Close Call In Paradise | Perils of Hawaii Riptides Exposed

Understanding and navigating the hazards of riptides in Hawaii is critical to a safe vacation in the ocean. The Oahu North Shore Lifeguard Association shared an impactful video that depicts up close the horror of riptides in Hawaii. At one point in the video, watch even the lifeguard get pummeled to the ground by it while he is attempting to save a swimmer.

Know too that BOH editor Jeff almost died some years ago at Sandy Beach, Oahu, in an extreme riptide. He is a strong, experienced swimmer who was body surfing at the time and even had powerful swim fins on. Sandy Beach is considered by many to be the most dangerous beach in Hawaii.

Who isn’t attracted to Hawaii’s idyllic beaches and crystal-clear turquoise waters? In fact, it attracts ten million visitors each year. But hidden in paradise lurks an unexpected danger, that of riptides. These sometimes unpredictable and often underestimated powerful ocean currents pose serious risks to swimmers and can turn a day of relaxation into a perilous situation.

The manner in which riptides pull can be deceptive. Unfamiliar visitors in particular, are at risk and don’t even know it. And, as seen in the video below, you can go from being in very shallow water to being sucked out into the ocean in a matter of seconds. And Hawaii conditions are unique. Unlike the west coast, for example, there is far less wave energy dissipation prior to reaching the shoreline here in Hawaii.

Riptides also referred to as rip currents, are narrow, fast-flowing channels of water that move away from the shore towards the deeper ocean. They form when waves break near the shore, and the water subsequently rushes back into the ocean through a narrow and concentrated path. Though riptides can occur on any beach, they are particularly prevalent in the islands due to Hawaii’s unique geography and powerful ocean swells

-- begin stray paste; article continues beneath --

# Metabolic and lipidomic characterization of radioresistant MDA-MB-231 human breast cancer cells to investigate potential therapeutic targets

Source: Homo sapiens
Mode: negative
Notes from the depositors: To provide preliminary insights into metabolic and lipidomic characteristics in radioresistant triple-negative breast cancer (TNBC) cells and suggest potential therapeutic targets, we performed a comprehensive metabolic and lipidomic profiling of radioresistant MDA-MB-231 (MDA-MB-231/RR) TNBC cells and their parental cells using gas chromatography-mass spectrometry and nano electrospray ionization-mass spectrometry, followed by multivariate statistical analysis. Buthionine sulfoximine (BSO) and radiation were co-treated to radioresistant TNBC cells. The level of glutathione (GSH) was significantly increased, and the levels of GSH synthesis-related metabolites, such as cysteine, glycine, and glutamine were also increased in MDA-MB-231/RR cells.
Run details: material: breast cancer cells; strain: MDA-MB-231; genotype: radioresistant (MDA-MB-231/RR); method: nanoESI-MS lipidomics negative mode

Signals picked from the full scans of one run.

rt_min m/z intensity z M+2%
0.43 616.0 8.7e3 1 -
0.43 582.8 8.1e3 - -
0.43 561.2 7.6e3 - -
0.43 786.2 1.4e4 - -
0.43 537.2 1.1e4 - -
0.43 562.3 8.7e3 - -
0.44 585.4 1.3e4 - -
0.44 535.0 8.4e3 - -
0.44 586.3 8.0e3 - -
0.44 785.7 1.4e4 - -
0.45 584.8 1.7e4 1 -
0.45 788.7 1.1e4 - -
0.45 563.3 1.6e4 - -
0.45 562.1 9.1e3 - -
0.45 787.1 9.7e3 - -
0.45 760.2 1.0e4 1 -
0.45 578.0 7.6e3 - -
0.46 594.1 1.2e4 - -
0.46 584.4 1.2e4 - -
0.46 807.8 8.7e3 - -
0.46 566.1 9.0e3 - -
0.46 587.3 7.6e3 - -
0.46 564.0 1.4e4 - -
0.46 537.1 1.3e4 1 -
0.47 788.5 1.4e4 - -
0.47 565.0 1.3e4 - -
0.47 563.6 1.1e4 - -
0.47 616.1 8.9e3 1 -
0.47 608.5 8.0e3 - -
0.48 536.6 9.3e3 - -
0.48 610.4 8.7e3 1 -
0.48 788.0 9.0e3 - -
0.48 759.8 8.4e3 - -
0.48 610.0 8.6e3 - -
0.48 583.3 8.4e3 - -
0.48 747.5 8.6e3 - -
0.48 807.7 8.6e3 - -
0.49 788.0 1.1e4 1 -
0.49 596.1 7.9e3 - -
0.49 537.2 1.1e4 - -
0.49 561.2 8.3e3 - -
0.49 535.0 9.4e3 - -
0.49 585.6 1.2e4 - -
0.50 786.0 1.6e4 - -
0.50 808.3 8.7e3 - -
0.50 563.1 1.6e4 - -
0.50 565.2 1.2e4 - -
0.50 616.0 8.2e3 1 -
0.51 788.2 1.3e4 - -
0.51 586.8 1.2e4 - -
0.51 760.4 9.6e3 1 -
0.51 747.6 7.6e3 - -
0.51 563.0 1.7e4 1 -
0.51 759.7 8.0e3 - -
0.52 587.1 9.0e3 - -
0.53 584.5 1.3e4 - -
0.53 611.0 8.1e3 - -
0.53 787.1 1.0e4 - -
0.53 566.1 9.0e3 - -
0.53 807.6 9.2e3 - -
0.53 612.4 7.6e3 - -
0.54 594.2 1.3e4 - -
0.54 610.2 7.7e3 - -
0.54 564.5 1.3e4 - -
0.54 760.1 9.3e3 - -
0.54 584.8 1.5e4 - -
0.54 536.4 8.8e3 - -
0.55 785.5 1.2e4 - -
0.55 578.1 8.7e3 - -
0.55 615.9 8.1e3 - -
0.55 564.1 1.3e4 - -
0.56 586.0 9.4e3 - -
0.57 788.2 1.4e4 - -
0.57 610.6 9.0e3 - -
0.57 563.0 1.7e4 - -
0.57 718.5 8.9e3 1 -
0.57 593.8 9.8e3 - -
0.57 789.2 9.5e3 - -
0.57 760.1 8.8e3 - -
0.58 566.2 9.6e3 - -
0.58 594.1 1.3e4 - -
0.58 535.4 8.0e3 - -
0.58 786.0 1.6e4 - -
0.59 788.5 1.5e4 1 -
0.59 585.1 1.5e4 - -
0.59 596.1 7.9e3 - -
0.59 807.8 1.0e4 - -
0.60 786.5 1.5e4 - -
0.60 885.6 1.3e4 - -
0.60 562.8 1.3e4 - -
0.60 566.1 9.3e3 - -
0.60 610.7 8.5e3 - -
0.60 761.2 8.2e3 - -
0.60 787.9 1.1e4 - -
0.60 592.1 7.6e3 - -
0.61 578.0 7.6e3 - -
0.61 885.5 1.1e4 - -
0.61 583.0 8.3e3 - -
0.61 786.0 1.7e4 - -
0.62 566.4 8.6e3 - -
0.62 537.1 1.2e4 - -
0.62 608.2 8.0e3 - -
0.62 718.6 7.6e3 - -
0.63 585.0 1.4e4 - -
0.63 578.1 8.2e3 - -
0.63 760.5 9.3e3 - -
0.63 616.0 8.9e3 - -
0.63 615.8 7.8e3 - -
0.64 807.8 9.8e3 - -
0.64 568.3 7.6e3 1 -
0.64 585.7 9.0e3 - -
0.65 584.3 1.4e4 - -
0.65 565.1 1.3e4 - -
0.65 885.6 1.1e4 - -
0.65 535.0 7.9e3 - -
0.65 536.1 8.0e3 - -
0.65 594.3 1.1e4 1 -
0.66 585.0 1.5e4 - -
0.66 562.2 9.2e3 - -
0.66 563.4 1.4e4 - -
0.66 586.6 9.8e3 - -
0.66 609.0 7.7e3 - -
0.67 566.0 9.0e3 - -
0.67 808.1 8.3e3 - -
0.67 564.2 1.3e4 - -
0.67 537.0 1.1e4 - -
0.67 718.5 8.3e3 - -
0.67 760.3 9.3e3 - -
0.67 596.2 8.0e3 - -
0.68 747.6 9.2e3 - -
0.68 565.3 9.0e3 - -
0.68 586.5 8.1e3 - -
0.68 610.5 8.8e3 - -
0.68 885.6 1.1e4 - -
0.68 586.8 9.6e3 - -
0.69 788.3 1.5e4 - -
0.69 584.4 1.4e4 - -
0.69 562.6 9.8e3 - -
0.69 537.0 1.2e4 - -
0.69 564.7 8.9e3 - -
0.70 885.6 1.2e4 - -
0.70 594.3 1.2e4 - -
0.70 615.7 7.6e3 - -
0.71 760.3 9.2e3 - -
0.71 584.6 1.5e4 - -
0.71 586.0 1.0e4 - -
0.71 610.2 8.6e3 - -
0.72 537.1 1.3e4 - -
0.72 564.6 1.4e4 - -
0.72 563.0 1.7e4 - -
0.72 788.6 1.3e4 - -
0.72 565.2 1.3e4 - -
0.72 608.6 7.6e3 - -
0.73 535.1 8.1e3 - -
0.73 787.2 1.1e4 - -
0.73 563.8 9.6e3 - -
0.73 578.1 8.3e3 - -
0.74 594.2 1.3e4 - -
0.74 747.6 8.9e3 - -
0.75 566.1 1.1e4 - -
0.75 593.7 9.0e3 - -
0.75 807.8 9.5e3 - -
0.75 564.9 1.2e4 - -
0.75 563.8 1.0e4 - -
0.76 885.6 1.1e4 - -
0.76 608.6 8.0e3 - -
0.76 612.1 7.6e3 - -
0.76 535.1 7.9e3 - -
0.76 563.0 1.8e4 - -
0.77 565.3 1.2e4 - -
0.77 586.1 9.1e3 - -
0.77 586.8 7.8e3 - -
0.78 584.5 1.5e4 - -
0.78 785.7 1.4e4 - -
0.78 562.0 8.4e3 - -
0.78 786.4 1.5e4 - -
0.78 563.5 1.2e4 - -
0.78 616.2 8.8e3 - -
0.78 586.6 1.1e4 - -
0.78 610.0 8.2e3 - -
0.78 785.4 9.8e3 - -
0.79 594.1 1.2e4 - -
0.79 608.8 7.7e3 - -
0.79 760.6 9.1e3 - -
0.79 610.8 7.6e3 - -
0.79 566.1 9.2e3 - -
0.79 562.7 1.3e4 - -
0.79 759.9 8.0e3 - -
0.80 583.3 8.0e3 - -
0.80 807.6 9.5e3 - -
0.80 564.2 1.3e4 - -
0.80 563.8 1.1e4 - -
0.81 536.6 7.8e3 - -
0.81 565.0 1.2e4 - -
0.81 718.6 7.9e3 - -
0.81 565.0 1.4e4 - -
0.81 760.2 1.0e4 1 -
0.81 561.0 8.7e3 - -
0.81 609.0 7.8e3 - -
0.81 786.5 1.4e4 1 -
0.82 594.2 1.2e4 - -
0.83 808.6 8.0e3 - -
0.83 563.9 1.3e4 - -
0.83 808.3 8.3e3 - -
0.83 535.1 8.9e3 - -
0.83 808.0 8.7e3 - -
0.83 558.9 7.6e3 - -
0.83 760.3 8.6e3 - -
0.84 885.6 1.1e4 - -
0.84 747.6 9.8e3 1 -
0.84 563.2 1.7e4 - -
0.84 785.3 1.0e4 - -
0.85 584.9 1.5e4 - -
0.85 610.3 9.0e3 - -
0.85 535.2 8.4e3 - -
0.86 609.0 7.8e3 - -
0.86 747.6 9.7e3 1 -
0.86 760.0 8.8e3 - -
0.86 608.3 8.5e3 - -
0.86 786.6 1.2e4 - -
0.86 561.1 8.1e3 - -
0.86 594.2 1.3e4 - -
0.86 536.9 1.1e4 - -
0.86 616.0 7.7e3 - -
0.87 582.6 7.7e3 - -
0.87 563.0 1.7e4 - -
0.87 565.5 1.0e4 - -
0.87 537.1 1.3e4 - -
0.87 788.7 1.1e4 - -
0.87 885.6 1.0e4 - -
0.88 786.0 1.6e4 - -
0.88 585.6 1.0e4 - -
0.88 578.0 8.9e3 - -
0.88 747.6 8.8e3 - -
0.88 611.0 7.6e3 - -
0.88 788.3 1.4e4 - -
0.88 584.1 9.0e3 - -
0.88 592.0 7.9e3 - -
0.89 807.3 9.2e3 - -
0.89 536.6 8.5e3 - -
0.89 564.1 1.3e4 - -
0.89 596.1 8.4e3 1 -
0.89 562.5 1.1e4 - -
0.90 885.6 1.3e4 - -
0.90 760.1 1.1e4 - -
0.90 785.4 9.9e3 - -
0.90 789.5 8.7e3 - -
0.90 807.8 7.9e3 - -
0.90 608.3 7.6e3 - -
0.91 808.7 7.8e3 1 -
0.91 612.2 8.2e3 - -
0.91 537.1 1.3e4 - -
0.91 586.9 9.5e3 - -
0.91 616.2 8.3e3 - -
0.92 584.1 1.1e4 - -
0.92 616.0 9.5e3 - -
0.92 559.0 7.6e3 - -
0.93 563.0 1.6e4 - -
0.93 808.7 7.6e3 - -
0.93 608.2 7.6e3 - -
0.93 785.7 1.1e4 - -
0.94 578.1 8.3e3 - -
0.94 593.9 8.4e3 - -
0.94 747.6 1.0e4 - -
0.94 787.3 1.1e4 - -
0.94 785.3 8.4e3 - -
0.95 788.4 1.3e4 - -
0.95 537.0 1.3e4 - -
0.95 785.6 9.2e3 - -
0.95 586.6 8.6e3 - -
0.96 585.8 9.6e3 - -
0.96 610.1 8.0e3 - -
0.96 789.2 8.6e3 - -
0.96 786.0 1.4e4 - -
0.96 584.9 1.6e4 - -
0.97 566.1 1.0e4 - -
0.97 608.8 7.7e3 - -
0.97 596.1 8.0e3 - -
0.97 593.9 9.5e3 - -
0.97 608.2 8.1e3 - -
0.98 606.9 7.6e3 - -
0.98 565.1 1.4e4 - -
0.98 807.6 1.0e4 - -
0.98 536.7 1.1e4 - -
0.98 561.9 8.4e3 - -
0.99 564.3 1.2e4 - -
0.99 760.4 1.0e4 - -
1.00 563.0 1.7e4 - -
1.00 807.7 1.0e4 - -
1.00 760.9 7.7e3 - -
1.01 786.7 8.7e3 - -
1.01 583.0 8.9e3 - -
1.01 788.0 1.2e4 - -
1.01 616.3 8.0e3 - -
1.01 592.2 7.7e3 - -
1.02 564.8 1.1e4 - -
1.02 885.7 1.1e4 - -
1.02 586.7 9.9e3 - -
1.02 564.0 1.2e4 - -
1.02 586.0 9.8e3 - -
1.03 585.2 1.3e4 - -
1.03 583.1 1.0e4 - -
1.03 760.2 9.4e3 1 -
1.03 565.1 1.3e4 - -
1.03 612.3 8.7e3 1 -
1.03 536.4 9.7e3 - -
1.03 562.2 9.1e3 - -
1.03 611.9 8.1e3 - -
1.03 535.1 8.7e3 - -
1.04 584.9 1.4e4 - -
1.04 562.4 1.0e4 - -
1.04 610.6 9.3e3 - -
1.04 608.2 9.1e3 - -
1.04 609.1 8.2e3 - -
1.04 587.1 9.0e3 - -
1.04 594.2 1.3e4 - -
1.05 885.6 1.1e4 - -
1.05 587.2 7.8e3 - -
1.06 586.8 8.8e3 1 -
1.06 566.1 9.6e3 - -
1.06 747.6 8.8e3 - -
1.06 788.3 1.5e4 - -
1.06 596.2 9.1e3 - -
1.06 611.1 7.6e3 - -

What are the specific dangers of Hawaii riptides?

Riptides can present an extremely powerful pulling force that quickly drags swimmers out to sea unexpectedly. These currents are reported to move at a fast speed, up to eight feet per second. They can be challenging to impossible to move against and sometimes to even stay afloat.

Panic and exhaustion in riptides are likely, if not inevitable.

The sudden and strong force of riptides often creates a panic situation. Moving against a riptide can cause swimmers to become exhausted, placing them in an even more dangerous situation. Panic is a significant contributor to drowning incidents associated with riptides.

Things to look for regarding riptides.

Riptides can result in water appearing darker than the surrounding water due to the mixing with sand and debris in the fast-moving current. The area may be choppier than nearby ocean water and have more foam from the agitation. Riptides can also create a calm-appearing area of the ocean set against breaking waves.

What can you do to avoid dangerous riptide situations and stay safe.

First, be informed by checking local surf reports for up-to-date information on ocean conditions and possible riptide warnings.

Watch for posted signs and flags on beaches reflecting riptides or other hazardous conditions.

Swim nearby lifeguarded stations. Whenever possible, and unless you’re an expert in such circumstances, swim at beaches with lifeguards present, who will offer assistance in case of emergencies. Not only that, lifeguards will frequently announce riptide conditions on their loudspeakers and ask that swimmers move away from the affected area. We see that all the time at Poipu Beach, for example.